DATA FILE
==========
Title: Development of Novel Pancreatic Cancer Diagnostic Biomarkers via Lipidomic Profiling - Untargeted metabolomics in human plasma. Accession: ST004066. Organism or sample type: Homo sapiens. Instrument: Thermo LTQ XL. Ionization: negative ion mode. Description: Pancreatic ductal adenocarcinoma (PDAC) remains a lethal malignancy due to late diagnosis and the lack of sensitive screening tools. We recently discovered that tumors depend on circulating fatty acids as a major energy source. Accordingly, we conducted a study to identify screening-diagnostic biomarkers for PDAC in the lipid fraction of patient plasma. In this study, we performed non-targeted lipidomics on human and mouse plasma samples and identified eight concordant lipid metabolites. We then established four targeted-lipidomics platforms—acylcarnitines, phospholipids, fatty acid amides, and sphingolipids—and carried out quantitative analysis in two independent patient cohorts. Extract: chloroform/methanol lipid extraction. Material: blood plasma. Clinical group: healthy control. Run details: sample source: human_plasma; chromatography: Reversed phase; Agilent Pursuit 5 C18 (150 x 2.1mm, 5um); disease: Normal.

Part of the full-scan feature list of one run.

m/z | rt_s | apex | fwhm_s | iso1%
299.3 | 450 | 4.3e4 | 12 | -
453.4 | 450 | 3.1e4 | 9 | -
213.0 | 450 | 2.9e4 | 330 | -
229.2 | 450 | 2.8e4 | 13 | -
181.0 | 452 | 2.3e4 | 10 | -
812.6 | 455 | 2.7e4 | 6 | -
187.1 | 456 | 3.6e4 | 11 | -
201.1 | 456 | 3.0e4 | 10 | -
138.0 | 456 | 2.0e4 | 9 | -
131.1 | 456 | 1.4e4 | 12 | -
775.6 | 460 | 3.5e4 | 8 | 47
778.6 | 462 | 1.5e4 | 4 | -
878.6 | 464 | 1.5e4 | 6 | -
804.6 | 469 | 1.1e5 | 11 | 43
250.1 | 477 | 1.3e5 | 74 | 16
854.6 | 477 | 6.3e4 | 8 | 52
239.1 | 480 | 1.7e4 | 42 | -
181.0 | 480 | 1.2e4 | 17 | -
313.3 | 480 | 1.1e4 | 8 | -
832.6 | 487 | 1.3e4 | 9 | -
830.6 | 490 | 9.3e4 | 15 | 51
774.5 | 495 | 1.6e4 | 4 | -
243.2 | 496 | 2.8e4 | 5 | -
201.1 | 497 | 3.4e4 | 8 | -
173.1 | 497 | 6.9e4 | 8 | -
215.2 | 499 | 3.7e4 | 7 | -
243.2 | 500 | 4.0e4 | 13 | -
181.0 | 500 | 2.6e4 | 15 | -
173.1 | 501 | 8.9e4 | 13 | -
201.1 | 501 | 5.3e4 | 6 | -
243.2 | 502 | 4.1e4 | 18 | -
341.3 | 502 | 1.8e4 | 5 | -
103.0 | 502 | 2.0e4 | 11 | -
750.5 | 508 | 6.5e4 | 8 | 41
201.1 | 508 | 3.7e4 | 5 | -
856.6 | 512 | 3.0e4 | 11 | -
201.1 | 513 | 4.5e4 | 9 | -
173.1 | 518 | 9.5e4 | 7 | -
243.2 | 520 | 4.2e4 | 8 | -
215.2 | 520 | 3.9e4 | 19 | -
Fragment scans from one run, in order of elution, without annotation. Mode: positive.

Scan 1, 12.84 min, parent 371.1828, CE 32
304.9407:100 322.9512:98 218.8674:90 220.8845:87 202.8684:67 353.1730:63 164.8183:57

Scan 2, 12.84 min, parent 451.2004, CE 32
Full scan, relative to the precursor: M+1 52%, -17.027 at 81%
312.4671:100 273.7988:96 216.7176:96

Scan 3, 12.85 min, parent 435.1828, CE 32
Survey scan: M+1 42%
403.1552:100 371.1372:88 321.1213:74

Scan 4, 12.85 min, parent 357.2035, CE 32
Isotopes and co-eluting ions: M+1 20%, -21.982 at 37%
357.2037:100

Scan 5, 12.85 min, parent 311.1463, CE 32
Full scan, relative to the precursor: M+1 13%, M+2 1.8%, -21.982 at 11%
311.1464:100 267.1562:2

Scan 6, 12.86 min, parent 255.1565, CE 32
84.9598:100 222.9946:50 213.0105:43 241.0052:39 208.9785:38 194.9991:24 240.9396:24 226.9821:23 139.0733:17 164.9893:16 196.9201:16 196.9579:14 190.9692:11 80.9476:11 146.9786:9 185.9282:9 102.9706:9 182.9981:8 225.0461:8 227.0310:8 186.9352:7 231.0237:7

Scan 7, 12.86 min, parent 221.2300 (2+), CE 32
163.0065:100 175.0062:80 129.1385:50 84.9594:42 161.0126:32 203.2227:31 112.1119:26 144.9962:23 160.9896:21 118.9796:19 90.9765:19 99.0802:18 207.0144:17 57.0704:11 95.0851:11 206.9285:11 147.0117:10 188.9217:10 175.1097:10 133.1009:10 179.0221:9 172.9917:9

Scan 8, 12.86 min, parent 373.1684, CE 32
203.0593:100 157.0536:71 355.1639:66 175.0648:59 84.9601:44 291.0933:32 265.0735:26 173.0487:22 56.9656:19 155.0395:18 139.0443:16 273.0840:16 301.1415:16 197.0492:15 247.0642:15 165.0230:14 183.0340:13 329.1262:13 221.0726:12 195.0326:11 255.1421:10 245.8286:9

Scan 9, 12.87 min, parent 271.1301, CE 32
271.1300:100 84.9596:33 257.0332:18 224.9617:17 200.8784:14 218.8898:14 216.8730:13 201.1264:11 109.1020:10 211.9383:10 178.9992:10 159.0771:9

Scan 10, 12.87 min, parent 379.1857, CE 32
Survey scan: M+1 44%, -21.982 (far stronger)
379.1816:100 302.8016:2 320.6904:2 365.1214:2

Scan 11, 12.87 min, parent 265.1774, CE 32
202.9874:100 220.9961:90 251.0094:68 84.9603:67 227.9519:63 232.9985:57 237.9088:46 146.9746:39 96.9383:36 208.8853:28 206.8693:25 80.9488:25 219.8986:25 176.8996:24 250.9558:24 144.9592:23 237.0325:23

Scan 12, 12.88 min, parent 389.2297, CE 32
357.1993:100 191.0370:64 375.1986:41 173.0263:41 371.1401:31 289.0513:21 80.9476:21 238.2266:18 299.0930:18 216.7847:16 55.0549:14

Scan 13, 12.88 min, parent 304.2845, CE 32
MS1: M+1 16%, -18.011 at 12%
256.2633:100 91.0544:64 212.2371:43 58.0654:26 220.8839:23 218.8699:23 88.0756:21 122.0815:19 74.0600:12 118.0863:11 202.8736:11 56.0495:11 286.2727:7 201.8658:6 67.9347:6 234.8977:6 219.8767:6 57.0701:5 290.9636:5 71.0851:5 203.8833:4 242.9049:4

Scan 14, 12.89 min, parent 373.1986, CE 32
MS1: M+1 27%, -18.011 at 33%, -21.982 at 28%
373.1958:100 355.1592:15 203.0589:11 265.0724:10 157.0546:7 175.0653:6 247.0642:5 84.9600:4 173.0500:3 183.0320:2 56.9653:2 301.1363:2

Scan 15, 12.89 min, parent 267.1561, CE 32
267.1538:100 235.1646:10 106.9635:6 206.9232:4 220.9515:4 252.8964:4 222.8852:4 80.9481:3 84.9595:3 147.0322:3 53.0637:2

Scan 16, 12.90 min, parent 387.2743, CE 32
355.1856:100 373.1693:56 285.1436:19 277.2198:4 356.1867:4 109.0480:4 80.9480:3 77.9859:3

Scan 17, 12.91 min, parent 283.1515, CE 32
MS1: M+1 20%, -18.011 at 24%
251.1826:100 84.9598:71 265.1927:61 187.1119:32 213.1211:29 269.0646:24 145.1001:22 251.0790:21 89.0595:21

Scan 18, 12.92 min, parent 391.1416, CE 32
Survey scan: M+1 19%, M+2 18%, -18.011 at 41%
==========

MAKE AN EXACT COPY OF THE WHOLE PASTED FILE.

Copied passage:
Title: Development of Novel Pancreatic Cancer Diagnostic Biomarkers via Lipidomic Profiling - Untargeted metabolomics in human plasma. Accession: ST004066. Organism or sample type: Homo sapiens. Instrument: Thermo LTQ XL. Ionization: negative ion mode. Description: Pancreatic ductal adenocarcinoma (PDAC) remains a lethal malignancy due to late diagnosis and the lack of sensitive screening tools. We recently discovered that tumors depend on circulating fatty acids as a major energy source. Accordingly, we conducted a study to identify screening-diagnostic biomarkers for PDAC in the lipid fraction of patient plasma. In this study, we performed non-targeted lipidomics on human and mouse plasma samples and identified eight concordant lipid metabolites. We then established four targeted-lipidomics platforms—acylcarnitines, phospholipids, fatty acid amides, and sphingolipids—and carried out quantitative analysis in two independent patient cohorts. Extract: chloroform/methanol lipid extraction. Material: blood plasma. Clinical group: healthy control. Run details: sample source: human_plasma; chromatography: Reversed phase; Agilent Pursuit 5 C18 (150 x 2.1mm, 5um); disease: Normal.

Part of the full-scan feature list of one run.

m/z | rt_s | apex | fwhm_s | iso1%
299.3 | 450 | 4.3e4 | 12 | -
453.4 | 450 | 3.1e4 | 9 | -
213.0 | 450 | 2.9e4 | 330 | -
229.2 | 450 | 2.8e4 | 13 | -
181.0 | 452 | 2.3e4 | 10 | -
812.6 | 455 | 2.7e4 | 6 | -
187.1 | 456 | 3.6e4 | 11 | -
201.1 | 456 | 3.0e4 | 10 | -
138.0 | 456 | 2.0e4 | 9 | -
131.1 | 456 | 1.4e4 | 12 | -
775.6 | 460 | 3.5e4 | 8 | 47
778.6 | 462 | 1.5e4 | 4 | -
878.6 | 464 | 1.5e4 | 6 | -
804.6 | 469 | 1.1e5 | 11 | 43
250.1 | 477 | 1.3e5 | 74 | 16
854.6 | 477 | 6.3e4 | 8 | 52
239.1 | 480 | 1.7e4 | 42 | -
181.0 | 480 | 1.2e4 | 17 | -
313.3 | 480 | 1.1e4 | 8 | -
832.6 | 487 | 1.3e4 | 9 | -
830.6 | 490 | 9.3e4 | 15 | 51
774.5 | 495 | 1.6e4 | 4 | -
243.2 | 496 | 2.8e4 | 5 | -
201.1 | 497 | 3.4e4 | 8 | -
173.1 | 497 | 6.9e4 | 8 | -
215.2 | 499 | 3.7e4 | 7 | -
243.2 | 500 | 4.0e4 | 13 | -
181.0 | 500 | 2.6e4 | 15 | -
173.1 | 501 | 8.9e4 | 13 | -
201.1 | 501 | 5.3e4 | 6 | -
243.2 | 502 | 4.1e4 | 18 | -
341.3 | 502 | 1.8e4 | 5 | -
103.0 | 502 | 2.0e4 | 11 | -
750.5 | 508 | 6.5e4 | 8 | 41
201.1 | 508 | 3.7e4 | 5 | -
856.6 | 512 | 3.0e4 | 11 | -
201.1 | 513 | 4.5e4 | 9 | -
173.1 | 518 | 9.5e4 | 7 | -
243.2 | 520 | 4.2e4 | 8 | -
215.2 | 520 | 3.9e4 | 19 | -
Fragment scans from one run, in order of elution, without annotation. Mode: positive.

Scan 1, 12.84 min, parent 371.1828, CE 32
304.9407:100 322.9512:98 218.8674:90 220.8845:87 202.8684:67 353.1730:63 164.8183:57

Scan 2, 12.84 min, parent 451.2004, CE 32
Full scan, relative to the precursor: M+1 52%, -17.027 at 81%
312.4671:100 273.7988:96 216.7176:96

Scan 3, 12.85 min, parent 435.1828, CE 32
Survey scan: M+1 42%
403.1552:100 371.1372:88 321.1213:74

Scan 4, 12.85 min, parent 357.2035, CE 32
Isotopes and co-eluting ions: M+1 20%, -21.982 at 37%
357.2037:100

Scan 5, 12.85 min, parent 311.1463, CE 32
Full scan, relative to the precursor: M+1 13%, M+2 1.8%, -21.982 at 11%
311.1464:100 267.1562:2

Scan 6, 12.86 min, parent 255.1565, CE 32
84.9598:100 222.9946:50 213.0105:43 241.0052:39 208.9785:38 194.9991:24 240.9396:24 226.9821:23 139.0733:17 164.9893:16 196.9201:16 196.9579:14 190.9692:11 80.9476:11 146.9786:9 185.9282:9 102.9706:9 182.9981:8 225.0461:8 227.0310:8 186.9352:7 231.0237:7

Scan 7, 12.86 min, parent 221.2300 (2+), CE 32
163.0065:100 175.0062:80 129.1385:50 84.9594:42 161.0126:32 203.2227:31 112.1119:26 144.9962:23 160.9896:21 118.9796:19 90.9765:19 99.0802:18 207.0144:17 57.0704:11 95.0851:11 206.9285:11 147.0117:10 188.9217:10 175.1097:10 133.1009:10 179.0221:9 172.9917:9

Scan 8, 12.86 min, parent 373.1684, CE 32
203.0593:100 157.0536:71 355.1639:66 175.0648:59 84.9601:44 291.0933:32 265.0735:26 173.0487:22 56.9656:19 155.0395:18 139.0443:16 273.0840:16 301.1415:16 197.0492:15 247.0642:15 165.0230:14 183.0340:13 329.1262:13 221.0726:12 195.0326:11 255.1421:10 245.8286:9

Scan 9, 12.87 min, parent 271.1301, CE 32
271.1300:100 84.9596:33 257.0332:18 224.9617:17 200.8784:14 218.8898:14 216.8730:13 201.1264:11 109.1020:10 211.9383:10 178.9992:10 159.0771:9

Scan 10, 12.87 min, parent 379.1857, CE 32
Survey scan: M+1 44%, -21.982 (far stronger)
379.1816:100 302.8016:2 320.6904:2 365.1214:2

Scan 11, 12.87 min, parent 265.1774, CE 32
202.9874:100 220.9961:90 251.0094:68 84.9603:67 227.9519:63 232.9985:57 237.9088:46 146.9746:39 96.9383:36 208.8853:28 206.8693:25 80.9488:25 219.8986:25 176.8996:24 250.9558:24 144.9592:23 237.0325:23

Scan 12, 12.88 min, parent 389.2297, CE 32
357.1993:100 191.0370:64 375.1986:41 173.0263:41 371.1401:31 289.0513:21 80.9476:21 238.2266:18 299.0930:18 216.7847:16 55.0549:14

Scan 13, 12.88 min, parent 304.2845, CE 32
MS1: M+1 16%, -18.011 at 12%
256.2633:100 91.0544:64 212.2371:43 58.0654:26 220.8839:23 218.8699:23 88.0756:21 122.0815:19 74.0600:12 118.0863:11 202.8736:11 56.0495:11 286.2727:7 201.8658:6 67.9347:6 234.8977:6 219.8767:6 57.0701:5 290.9636:5 71.0851:5 203.8833:4 242.9049:4

Scan 14, 12.89 min, parent 373.1986, CE 32
MS1: M+1 27%, -18.011 at 33%, -21.982 at 28%
373.1958:100 355.1592:15 203.0589:11 265.0724:10 157.0546:7 175.0653:6 247.0642:5 84.9600:4 173.0500:3 183.0320:2 56.9653:2 301.1363:2

Scan 15, 12.89 min, parent 267.1561, CE 32
267.1538:100 235.1646:10 106.9635:6 206.9232:4 220.9515:4 252.8964:4 222.8852:4 80.9481:3 84.9595:3 147.0322:3 53.0637:2

Scan 16, 12.90 min, parent 387.2743, CE 32
355.1856:100 373.1693:56 285.1436:19 277.2198:4 356.1867:4 109.0480:4 80.9480:3 77.9859:3

Scan 17, 12.91 min, parent 283.1515, CE 32
MS1: M+1 20%, -18.011 at 24%
251.1826:100 84.9598:71 265.1927:61 187.1119:32 213.1211:29 269.0646:24 145.1001:22 251.0790:21 89.0595:21

Scan 18, 12.92 min, parent 391.1416, CE 32
Survey scan: M+1 19%, M+2 18%, -18.011 at 41%